Paul Azinger is one of the truly great golfers of the past 25 years. Paul is also one of the finest Christians who make their living in that profession. Following his 1995 win at the Memorial, Azinger was at the top of his game. Then he learned he had cancer. He later wrote in his personal testimony:
“The shock was still ringing. Here I am, 33 years old. Fairly bulletproof. Suddenly that wasn’t the case. The next thing I know, I’m in an x-ray room lying on an ice cold table, shivering from nervousness.
It was an awful feeling.
As I lay there while the technician adjusted the machines, a genuine feeling of fear came upon me—I could die from cancer. But then another reality hit me even harder—I’m going to die eventually anyway. Whether from cancer or something else, I’m definitely going to die. It’s just a question of when.
In that same moment, something Larry Moody, the man who leads our Bible study on the PGA Tour, has said to me many times came to mind: “Zinger, we’re not in the land of the living going to the land of the dying. We’re in the land of the dying, trying to get to the land of the living.”
My major championship, my ten victories before that, everything had accomplished in golf became meaningless to me. All I wanted to do was live.” (You can read Azinger’s full testimony at this link.)
I suspect that Moody was quoting the great Puritan preacher John Owen. When John Owen, the great Puritan, lay on his deathbed, his secretary wrote in his name to a friend, “I am still in the land of the living.” “Stop,” said Owen. “Change that and say, ‘I am yet in the land of the dying, but I hope soon to be in the land of the living.”
Jesus received word that his friend Lazarus lay dying, Oddly, Jesus did not rush to his death bed, but delayed and got to Lazarus’ home in Bethany after Lazarus had died and been buried. The Gospel of John records his encounter with Lazarus’ sister Martha, “Lord, I know if you had been here my brother wouldn’t have died.”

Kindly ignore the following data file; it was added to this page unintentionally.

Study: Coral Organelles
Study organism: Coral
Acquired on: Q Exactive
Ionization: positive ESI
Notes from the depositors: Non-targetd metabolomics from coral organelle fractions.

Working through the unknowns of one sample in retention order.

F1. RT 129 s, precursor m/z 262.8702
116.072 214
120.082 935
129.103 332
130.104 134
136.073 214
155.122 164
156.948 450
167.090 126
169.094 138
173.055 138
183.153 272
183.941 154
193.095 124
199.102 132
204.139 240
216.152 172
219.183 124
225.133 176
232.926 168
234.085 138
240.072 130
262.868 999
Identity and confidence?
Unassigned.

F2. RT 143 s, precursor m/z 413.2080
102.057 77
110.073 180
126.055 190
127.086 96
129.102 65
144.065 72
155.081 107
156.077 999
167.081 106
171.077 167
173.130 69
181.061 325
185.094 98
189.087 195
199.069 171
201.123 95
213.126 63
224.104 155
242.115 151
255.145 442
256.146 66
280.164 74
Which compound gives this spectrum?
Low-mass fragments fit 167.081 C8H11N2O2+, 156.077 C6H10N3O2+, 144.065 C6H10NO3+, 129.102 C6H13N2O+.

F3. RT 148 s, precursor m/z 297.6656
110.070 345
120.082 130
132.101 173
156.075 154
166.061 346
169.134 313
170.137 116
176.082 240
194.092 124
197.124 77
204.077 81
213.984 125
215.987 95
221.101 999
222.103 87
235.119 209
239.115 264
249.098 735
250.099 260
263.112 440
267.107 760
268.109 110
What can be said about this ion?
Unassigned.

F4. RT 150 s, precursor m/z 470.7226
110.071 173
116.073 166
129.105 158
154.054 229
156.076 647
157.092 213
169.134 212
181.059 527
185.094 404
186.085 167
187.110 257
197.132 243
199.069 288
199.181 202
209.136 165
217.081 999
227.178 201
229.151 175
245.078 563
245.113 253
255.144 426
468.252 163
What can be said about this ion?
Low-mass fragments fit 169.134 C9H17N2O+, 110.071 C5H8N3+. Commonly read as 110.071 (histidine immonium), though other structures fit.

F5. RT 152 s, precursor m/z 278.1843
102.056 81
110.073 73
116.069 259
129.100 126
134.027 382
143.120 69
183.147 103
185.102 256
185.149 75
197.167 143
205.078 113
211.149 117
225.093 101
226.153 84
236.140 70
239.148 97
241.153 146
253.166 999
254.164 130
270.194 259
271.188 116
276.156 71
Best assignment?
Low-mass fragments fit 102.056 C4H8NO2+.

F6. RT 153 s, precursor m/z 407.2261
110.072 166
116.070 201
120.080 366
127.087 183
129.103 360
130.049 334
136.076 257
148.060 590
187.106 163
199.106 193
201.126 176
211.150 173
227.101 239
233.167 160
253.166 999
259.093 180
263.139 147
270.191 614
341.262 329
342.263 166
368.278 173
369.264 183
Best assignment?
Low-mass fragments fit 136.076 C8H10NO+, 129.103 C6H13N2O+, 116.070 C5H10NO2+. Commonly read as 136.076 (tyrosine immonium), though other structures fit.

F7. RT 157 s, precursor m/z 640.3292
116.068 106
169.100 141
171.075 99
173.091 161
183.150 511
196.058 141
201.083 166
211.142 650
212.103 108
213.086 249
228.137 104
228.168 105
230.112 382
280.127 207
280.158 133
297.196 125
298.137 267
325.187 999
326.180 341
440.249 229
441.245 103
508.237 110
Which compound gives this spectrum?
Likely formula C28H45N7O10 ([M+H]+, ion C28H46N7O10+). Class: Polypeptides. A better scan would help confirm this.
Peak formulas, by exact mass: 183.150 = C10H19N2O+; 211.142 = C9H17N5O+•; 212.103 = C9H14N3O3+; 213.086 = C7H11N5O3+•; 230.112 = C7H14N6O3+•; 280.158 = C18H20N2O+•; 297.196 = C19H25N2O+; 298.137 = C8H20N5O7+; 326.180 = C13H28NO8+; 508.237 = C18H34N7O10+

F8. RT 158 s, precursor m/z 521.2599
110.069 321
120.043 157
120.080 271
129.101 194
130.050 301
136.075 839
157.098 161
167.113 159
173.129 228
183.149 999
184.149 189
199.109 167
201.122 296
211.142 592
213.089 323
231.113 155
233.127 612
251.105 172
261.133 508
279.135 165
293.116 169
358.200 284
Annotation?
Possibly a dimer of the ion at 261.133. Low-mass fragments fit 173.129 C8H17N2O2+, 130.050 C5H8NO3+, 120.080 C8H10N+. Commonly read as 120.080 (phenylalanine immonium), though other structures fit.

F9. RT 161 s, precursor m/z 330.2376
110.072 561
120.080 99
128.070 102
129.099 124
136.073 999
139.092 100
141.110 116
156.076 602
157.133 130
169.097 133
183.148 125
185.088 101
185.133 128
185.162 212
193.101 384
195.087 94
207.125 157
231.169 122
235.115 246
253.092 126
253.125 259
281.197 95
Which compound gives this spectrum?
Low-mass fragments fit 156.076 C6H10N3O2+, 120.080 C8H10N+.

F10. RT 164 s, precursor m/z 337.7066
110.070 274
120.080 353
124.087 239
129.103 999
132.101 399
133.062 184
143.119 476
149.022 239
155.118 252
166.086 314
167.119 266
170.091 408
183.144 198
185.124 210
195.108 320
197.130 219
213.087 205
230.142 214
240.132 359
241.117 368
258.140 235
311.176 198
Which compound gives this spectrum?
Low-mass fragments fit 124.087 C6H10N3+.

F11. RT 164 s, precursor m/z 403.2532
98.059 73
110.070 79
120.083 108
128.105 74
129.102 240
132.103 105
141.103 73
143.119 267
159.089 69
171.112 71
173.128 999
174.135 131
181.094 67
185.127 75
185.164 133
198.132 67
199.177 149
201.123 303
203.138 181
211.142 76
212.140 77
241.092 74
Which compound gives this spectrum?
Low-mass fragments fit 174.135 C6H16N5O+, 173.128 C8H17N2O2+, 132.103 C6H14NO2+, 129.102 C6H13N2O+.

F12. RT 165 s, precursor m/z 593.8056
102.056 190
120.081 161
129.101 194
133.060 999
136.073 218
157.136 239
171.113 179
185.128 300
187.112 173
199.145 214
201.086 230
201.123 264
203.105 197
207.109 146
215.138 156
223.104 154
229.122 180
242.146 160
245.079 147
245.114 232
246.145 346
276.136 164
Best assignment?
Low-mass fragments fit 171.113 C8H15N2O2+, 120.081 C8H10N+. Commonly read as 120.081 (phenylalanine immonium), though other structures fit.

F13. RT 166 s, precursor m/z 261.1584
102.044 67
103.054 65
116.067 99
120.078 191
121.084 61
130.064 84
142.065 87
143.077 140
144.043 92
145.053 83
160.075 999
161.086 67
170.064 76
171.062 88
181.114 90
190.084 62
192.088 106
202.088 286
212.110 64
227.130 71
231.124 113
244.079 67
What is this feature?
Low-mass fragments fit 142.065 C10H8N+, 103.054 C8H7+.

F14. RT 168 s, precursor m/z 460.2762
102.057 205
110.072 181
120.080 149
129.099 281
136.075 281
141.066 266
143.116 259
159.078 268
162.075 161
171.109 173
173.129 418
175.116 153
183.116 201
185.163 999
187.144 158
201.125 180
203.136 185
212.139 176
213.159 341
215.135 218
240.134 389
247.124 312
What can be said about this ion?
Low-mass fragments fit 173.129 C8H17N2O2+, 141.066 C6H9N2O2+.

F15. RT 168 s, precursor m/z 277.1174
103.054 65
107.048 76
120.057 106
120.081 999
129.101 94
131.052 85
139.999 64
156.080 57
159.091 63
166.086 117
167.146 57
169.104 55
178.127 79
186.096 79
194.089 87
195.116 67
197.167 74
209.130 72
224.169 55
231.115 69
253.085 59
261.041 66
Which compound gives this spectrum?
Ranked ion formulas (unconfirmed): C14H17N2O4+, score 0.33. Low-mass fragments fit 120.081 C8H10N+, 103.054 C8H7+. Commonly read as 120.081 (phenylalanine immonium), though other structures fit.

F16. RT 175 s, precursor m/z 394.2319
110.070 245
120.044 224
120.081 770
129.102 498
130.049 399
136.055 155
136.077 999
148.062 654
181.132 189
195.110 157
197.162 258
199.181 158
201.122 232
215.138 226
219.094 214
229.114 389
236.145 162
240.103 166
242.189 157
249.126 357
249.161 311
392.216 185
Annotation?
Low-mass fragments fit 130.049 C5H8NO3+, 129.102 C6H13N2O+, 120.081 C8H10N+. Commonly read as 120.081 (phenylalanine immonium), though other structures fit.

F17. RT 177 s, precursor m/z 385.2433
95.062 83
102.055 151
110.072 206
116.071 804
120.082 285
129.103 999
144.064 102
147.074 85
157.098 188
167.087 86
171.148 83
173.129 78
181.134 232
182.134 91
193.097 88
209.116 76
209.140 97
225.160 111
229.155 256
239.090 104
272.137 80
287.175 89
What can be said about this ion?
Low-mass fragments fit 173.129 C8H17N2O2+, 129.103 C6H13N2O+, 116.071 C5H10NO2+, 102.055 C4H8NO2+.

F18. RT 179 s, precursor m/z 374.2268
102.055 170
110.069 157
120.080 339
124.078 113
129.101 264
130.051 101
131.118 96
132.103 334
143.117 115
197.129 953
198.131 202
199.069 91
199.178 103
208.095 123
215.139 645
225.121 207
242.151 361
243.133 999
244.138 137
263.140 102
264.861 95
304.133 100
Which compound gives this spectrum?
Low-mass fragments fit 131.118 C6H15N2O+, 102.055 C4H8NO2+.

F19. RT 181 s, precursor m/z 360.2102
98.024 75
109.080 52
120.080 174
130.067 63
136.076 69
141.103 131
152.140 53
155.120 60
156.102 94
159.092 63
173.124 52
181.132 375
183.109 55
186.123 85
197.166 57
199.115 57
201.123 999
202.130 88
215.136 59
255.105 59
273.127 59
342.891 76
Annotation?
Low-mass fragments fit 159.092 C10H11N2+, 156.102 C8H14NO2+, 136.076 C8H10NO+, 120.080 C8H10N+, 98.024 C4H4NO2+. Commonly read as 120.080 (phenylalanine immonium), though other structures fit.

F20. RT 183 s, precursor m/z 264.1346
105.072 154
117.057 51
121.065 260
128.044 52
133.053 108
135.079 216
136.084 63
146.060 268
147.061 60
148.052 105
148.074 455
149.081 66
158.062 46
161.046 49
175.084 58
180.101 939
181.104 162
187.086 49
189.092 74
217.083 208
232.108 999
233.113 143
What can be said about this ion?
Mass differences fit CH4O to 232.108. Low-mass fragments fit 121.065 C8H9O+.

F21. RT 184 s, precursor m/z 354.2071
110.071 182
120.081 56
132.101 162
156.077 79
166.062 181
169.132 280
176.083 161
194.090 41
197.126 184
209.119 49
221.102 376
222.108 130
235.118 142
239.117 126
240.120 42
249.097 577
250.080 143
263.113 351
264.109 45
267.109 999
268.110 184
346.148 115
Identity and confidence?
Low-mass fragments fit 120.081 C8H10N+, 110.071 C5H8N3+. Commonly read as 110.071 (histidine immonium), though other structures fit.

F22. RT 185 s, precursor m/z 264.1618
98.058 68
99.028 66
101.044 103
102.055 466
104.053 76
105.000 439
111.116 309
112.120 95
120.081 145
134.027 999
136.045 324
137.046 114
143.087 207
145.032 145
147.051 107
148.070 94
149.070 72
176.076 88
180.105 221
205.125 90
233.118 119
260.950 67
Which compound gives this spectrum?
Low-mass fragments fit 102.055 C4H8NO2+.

23Jesus said to her, “Your brother will rise again.”
24Martha answered, “I know he will rise again in the resurrection at the last day.”
25Jesus said to her, “I am the resurrection and the life. He who believes in me will live, even though he dies; 26and whoever lives and believes in me will never die. Do you believe this?”
Do Christians really believe this?
That’s a good question and the answer is YES.
Two popular views of death in our postmodern culture is that death is a cycle of reincarnation or death is simply annihilation. The former can be a sort of spiritual Ground Hog Day depending on whether your first life was worthwhile and where you land in the next. The latter says that this life is all there is and then it’s over. Both views are predicated on the belief that this life on Planet Earth for our appointed time is the most or best we can expect. Except this is the land of the dying, where the cycle of dying remains unbroken and where the pain of death ever threatens our peace and the fear of death often defines our life choices,
Christians believe that you only begin to live when your life is connected to the Author of Life and that nothing can separate you from Him. Even physical death is not the end but the beginning. And because death is not the end, one lives this life now with more purpose, peace and power.
CS Lewis was once asked if he thought Christians were so heavenly-minded that they were no earthly good. His response was that “it was because they were so heavenly-minded they were of so much earthly good.”
It is in the land of the dying that the work of the living has so much impact. The work of the living speaks powerfully to the land of the dying that there is more than the sorrow, pain, suffering, brokeness, defeat that is so much a part of earthly existence. The work of the living in the land of the dying teaches the dying how to truly, really, meaningful live.